Stephen E. Wilhite, the computer programmer best known for inventing the GIF, the looping animation format that became a universal language for conveying humor, sarcasm and angst on social media and in instant messages, died on March 14 in Cincinnati. He was 74.
His death, at a hospital, was confirmed on Thursday by his wife, Kathaleen Wilhite. She said the cause was complications of Covid-19.
In 1987, while Mr. Wilhite was working for CompuServe, the nation’s first online service, he led a team of engineers who revolutionized how people could share video clips on the internet. The format they created was a type of compressed image file with an ease of use that made it enduring. They called it a GIF, short for graphics interchange format.
The technology’s appeal expanded from computers to smartphones, giving the famous and the not-so-famous the ability to share GIFs on platforms like Twitter and Facebook and eventually to create their own loops. The technology inspired the famous “dancing baby” GIF in 1996, which Mr. Wilhite cited as one of his favorites, as well as popular apps like Giphy.
Tributes to Mr. Wilhite spread online after his death was reported — many of them, fittingly, in the form of GIFs.
The Police Department in Eau Claire, Wis., honored Mr. Wilhite on its official Twitter account on Thursday, sharing a GIF of Captain America saluting. The Bengaluru Football Club in India encouraged its followers on Twitter to share GIFs in tribute and offered one of its own: an animated portrait of Mr. Wilhite.
Stephen Earl Wilhite was born in West Chester, Ohio, on March 3, 1948. His father, Clarence Earl Wilhite, was a factory worker; his mother, Anna Lou (Dorsey) Wilhite, was a nurse.
Later in life, Mr. Wilhite’s wife said, he captured the history of his invention in a three-page document that he shared with his children and grandchildren.
When one of his granddaughters, Kylie, told her computer teacher that her grandfather had invented the GIF, the teacher did not believe her, Ms. Wilhite said. This prompted Mr. Wilhite to write a letter to the teacher to confirm the story. “Then he signed it Steve Wilhite, and he said, ‘Google it,’”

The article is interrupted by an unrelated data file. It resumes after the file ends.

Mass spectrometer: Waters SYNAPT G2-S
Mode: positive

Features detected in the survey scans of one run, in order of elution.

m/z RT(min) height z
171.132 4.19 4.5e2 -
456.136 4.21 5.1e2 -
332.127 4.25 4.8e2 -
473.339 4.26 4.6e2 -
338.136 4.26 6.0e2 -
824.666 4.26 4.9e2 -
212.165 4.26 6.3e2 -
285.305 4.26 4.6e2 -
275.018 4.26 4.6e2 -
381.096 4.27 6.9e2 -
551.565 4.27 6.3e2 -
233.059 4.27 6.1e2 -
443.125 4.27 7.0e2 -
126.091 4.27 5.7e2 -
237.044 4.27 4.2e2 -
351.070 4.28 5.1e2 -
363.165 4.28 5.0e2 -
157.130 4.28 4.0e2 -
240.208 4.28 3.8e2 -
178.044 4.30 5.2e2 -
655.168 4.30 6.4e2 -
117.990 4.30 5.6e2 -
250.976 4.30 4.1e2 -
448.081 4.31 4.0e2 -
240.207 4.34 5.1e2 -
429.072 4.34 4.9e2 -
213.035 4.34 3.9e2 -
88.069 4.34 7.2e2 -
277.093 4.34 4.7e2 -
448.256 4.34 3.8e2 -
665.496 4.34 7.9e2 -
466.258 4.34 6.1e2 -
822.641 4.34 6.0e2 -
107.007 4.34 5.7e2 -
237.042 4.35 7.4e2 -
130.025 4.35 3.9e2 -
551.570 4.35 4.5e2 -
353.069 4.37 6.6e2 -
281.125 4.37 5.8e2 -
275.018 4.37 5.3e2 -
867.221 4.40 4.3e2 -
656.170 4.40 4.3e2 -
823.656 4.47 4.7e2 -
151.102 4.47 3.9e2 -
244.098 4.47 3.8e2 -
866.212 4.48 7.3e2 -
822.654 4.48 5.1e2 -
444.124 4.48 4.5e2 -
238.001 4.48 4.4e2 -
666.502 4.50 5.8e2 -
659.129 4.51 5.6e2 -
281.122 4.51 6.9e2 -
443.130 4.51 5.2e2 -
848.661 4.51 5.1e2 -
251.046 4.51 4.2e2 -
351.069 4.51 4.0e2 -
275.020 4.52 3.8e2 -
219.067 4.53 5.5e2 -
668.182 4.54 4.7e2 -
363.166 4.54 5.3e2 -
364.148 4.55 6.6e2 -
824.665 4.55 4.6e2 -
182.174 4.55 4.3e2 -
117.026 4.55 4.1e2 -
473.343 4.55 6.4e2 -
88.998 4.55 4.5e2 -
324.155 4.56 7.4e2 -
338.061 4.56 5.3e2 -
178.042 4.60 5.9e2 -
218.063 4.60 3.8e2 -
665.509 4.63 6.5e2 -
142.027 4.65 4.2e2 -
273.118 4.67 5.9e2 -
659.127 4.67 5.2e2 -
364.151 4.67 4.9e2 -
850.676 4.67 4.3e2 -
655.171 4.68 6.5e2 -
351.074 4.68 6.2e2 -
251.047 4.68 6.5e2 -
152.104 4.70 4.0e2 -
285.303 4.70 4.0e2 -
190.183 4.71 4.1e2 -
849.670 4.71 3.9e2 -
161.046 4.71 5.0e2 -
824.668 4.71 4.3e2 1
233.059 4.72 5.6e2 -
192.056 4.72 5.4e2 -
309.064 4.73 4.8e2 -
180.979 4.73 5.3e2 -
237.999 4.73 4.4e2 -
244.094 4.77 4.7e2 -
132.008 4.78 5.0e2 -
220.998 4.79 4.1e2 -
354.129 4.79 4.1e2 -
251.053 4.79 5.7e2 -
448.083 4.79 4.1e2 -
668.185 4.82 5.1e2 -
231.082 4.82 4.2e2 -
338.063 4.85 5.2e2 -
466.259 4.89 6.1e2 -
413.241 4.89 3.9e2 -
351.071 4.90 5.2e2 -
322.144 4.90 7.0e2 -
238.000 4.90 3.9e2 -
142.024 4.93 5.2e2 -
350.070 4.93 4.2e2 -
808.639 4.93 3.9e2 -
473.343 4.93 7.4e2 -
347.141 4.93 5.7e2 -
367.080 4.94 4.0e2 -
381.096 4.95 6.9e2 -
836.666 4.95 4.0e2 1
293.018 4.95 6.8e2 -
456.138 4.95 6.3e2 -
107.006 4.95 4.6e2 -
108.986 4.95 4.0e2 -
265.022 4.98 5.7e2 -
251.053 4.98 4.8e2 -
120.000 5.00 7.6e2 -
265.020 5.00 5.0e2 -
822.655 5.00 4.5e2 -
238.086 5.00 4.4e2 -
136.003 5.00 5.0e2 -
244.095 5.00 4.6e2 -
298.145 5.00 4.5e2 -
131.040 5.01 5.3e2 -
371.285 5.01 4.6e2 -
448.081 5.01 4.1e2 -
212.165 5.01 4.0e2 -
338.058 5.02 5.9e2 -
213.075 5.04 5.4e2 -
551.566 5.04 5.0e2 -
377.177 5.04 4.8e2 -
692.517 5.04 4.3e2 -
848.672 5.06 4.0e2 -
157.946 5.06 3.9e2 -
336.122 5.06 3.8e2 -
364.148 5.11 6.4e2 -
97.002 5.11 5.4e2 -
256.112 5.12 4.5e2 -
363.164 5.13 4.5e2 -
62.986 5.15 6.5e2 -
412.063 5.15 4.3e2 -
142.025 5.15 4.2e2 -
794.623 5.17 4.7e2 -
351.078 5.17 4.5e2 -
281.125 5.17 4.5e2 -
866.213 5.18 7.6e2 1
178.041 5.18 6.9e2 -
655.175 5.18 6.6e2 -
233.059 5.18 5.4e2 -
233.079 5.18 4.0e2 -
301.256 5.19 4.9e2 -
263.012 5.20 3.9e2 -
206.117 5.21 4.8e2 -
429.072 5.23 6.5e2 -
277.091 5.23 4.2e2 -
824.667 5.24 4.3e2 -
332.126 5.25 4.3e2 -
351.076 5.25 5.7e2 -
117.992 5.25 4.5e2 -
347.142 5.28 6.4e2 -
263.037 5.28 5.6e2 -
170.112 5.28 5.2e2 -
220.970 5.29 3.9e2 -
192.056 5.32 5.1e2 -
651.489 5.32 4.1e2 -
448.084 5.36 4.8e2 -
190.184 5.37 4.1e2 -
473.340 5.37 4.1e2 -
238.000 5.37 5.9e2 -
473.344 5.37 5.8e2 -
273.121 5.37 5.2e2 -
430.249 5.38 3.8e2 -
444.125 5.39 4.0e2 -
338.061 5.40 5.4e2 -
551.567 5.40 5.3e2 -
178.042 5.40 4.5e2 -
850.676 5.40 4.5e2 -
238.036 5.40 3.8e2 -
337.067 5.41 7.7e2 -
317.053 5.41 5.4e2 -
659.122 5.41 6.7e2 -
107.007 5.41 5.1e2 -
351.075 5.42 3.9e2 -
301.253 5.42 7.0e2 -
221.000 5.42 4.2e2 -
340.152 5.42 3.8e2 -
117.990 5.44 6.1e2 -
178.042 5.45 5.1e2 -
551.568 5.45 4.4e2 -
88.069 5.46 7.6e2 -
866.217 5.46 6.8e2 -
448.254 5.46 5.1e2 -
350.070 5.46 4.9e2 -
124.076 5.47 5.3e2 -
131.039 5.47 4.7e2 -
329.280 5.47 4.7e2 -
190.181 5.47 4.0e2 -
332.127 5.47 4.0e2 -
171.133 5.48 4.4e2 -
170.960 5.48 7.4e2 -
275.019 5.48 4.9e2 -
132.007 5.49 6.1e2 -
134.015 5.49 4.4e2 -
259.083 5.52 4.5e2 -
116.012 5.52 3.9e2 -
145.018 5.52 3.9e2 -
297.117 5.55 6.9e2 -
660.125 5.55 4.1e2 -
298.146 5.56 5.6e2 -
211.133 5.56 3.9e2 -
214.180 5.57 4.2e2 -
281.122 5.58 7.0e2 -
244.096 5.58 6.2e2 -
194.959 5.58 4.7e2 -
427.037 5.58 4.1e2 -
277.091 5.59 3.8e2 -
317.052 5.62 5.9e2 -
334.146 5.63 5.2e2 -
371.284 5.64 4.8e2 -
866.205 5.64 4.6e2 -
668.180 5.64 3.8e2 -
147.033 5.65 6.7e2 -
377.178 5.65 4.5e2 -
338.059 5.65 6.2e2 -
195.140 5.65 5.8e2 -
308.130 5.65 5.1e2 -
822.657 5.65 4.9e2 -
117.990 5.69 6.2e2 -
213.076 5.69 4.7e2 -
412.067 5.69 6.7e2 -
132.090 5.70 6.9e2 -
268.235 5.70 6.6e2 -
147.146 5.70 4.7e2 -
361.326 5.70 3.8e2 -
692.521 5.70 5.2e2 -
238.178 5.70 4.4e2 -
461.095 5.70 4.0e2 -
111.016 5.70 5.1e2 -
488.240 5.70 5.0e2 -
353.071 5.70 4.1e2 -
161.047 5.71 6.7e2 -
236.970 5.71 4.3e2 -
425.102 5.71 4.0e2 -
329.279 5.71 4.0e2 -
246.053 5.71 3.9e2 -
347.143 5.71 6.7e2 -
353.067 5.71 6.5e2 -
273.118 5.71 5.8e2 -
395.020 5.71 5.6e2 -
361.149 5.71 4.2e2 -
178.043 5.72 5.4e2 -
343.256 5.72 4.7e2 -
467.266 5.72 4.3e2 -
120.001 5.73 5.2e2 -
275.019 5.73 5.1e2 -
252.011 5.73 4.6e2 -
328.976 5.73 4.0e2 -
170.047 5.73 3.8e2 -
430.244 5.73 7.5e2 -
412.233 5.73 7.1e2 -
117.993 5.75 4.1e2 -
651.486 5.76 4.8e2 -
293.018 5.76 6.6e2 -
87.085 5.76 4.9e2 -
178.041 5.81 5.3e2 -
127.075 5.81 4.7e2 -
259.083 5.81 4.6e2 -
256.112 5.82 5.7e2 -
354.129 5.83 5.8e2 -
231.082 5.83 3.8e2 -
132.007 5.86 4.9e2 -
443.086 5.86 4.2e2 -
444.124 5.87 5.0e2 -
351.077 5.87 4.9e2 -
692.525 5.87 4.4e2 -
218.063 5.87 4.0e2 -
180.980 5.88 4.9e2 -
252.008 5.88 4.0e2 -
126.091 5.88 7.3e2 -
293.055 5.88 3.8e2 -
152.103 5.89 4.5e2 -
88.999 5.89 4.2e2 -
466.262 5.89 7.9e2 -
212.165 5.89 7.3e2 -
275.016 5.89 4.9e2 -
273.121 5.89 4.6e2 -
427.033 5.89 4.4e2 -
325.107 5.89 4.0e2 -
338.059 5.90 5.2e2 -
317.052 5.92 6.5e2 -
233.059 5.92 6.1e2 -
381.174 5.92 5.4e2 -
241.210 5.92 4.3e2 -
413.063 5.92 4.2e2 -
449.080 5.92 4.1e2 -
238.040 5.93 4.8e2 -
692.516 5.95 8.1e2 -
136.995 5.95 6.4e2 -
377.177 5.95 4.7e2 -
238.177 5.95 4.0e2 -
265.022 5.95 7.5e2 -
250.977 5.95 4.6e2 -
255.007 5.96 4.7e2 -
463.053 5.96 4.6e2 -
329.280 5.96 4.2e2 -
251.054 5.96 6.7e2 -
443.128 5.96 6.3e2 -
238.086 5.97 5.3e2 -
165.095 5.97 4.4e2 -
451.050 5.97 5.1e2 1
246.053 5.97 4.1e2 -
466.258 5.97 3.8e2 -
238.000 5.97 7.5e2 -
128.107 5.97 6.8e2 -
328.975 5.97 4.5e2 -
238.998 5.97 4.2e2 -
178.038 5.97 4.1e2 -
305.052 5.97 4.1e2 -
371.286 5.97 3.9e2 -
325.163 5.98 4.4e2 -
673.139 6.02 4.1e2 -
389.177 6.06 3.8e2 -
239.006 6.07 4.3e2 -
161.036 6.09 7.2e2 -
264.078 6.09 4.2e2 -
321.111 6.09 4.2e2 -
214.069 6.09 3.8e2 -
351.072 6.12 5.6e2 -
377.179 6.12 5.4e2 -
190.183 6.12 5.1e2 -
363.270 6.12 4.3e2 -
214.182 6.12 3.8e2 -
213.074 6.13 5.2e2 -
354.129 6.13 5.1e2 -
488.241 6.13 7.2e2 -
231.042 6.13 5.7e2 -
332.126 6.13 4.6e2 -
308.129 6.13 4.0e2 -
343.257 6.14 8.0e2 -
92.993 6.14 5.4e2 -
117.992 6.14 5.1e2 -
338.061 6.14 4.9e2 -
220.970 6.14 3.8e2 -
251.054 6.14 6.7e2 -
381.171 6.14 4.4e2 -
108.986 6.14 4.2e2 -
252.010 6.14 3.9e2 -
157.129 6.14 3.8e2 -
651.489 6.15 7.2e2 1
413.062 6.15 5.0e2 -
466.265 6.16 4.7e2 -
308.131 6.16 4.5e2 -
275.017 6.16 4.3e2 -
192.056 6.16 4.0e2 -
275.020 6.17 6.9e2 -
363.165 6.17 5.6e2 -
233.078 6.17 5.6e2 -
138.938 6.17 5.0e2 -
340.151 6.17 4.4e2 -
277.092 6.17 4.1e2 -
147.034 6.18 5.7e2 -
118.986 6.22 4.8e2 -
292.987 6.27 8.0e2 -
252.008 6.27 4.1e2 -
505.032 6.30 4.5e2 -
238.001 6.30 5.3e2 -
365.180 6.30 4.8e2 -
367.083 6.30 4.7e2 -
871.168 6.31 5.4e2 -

Mr. Wilhite retired at 51 after having a stroke, but he kept busy using his computer programming skills to augment his model railroad. That hobby, his wife said, was supposed to be confined to the basement of his home but spilled into other rooms, with Mr. Wilhite building model-train bridges in his upstairs office.
Ms. Wilhite said that her husband also loved to spend time outdoors, and that they went on many camping trips with her son Rick, who she said was one of Mr. Wilhite’s “best buddies.”
They traveled from their home in Milford, Ohio, to the tip of Florida and to the Grand Canyon, she said. “Steve loved the pine trees in the north, and I love the ocean, so that gave us a big span.”.
The couple married in 2010, when they were both in their 60s. Ms. Wilhite said their first date was at a Cracker Barrel the year before they married.
“We were together every day from that day,” she said. “We might have met later in life, but we sure made up for it.”
In addition to his wife, Mr. Wilhite’s survivors include a son, David Wilhite; his stepchildren, Rick Groves, Robin Landrum, Renee Bennett and Rebecca Boaz; 11 grandchildren; three great-grandchildren; and four sisters. A previous marriage ended in divorce.
Mr. Wilhite tested positive for Covid-19 on March 1 and was hospitalized a few days later, according to Ms. Wilhite, who also contracted Covid-19 but had less severe symptoms. She said that the doctor told her that the virus attacked Mr. Wilhite’s right lung, which had been damaged from the stroke.
In 2012, Oxford American Dictionaries recognized GIF as its “word of the year.”
While the usefulness of Mr. Wilhite’s innovation was undisputed, the pronunciation of “GIF” was a frequent subject of debate — and even the subject of a Final Jeopardy answer. Was it pronounced with a hard G sound or a soft one?
“The Oxford English Dictionary accepts both pronunciations,” Mr. Wilhite told The Times in 2013. “They are wrong. It is a soft G, pronounced ‘jif.’ End of story.”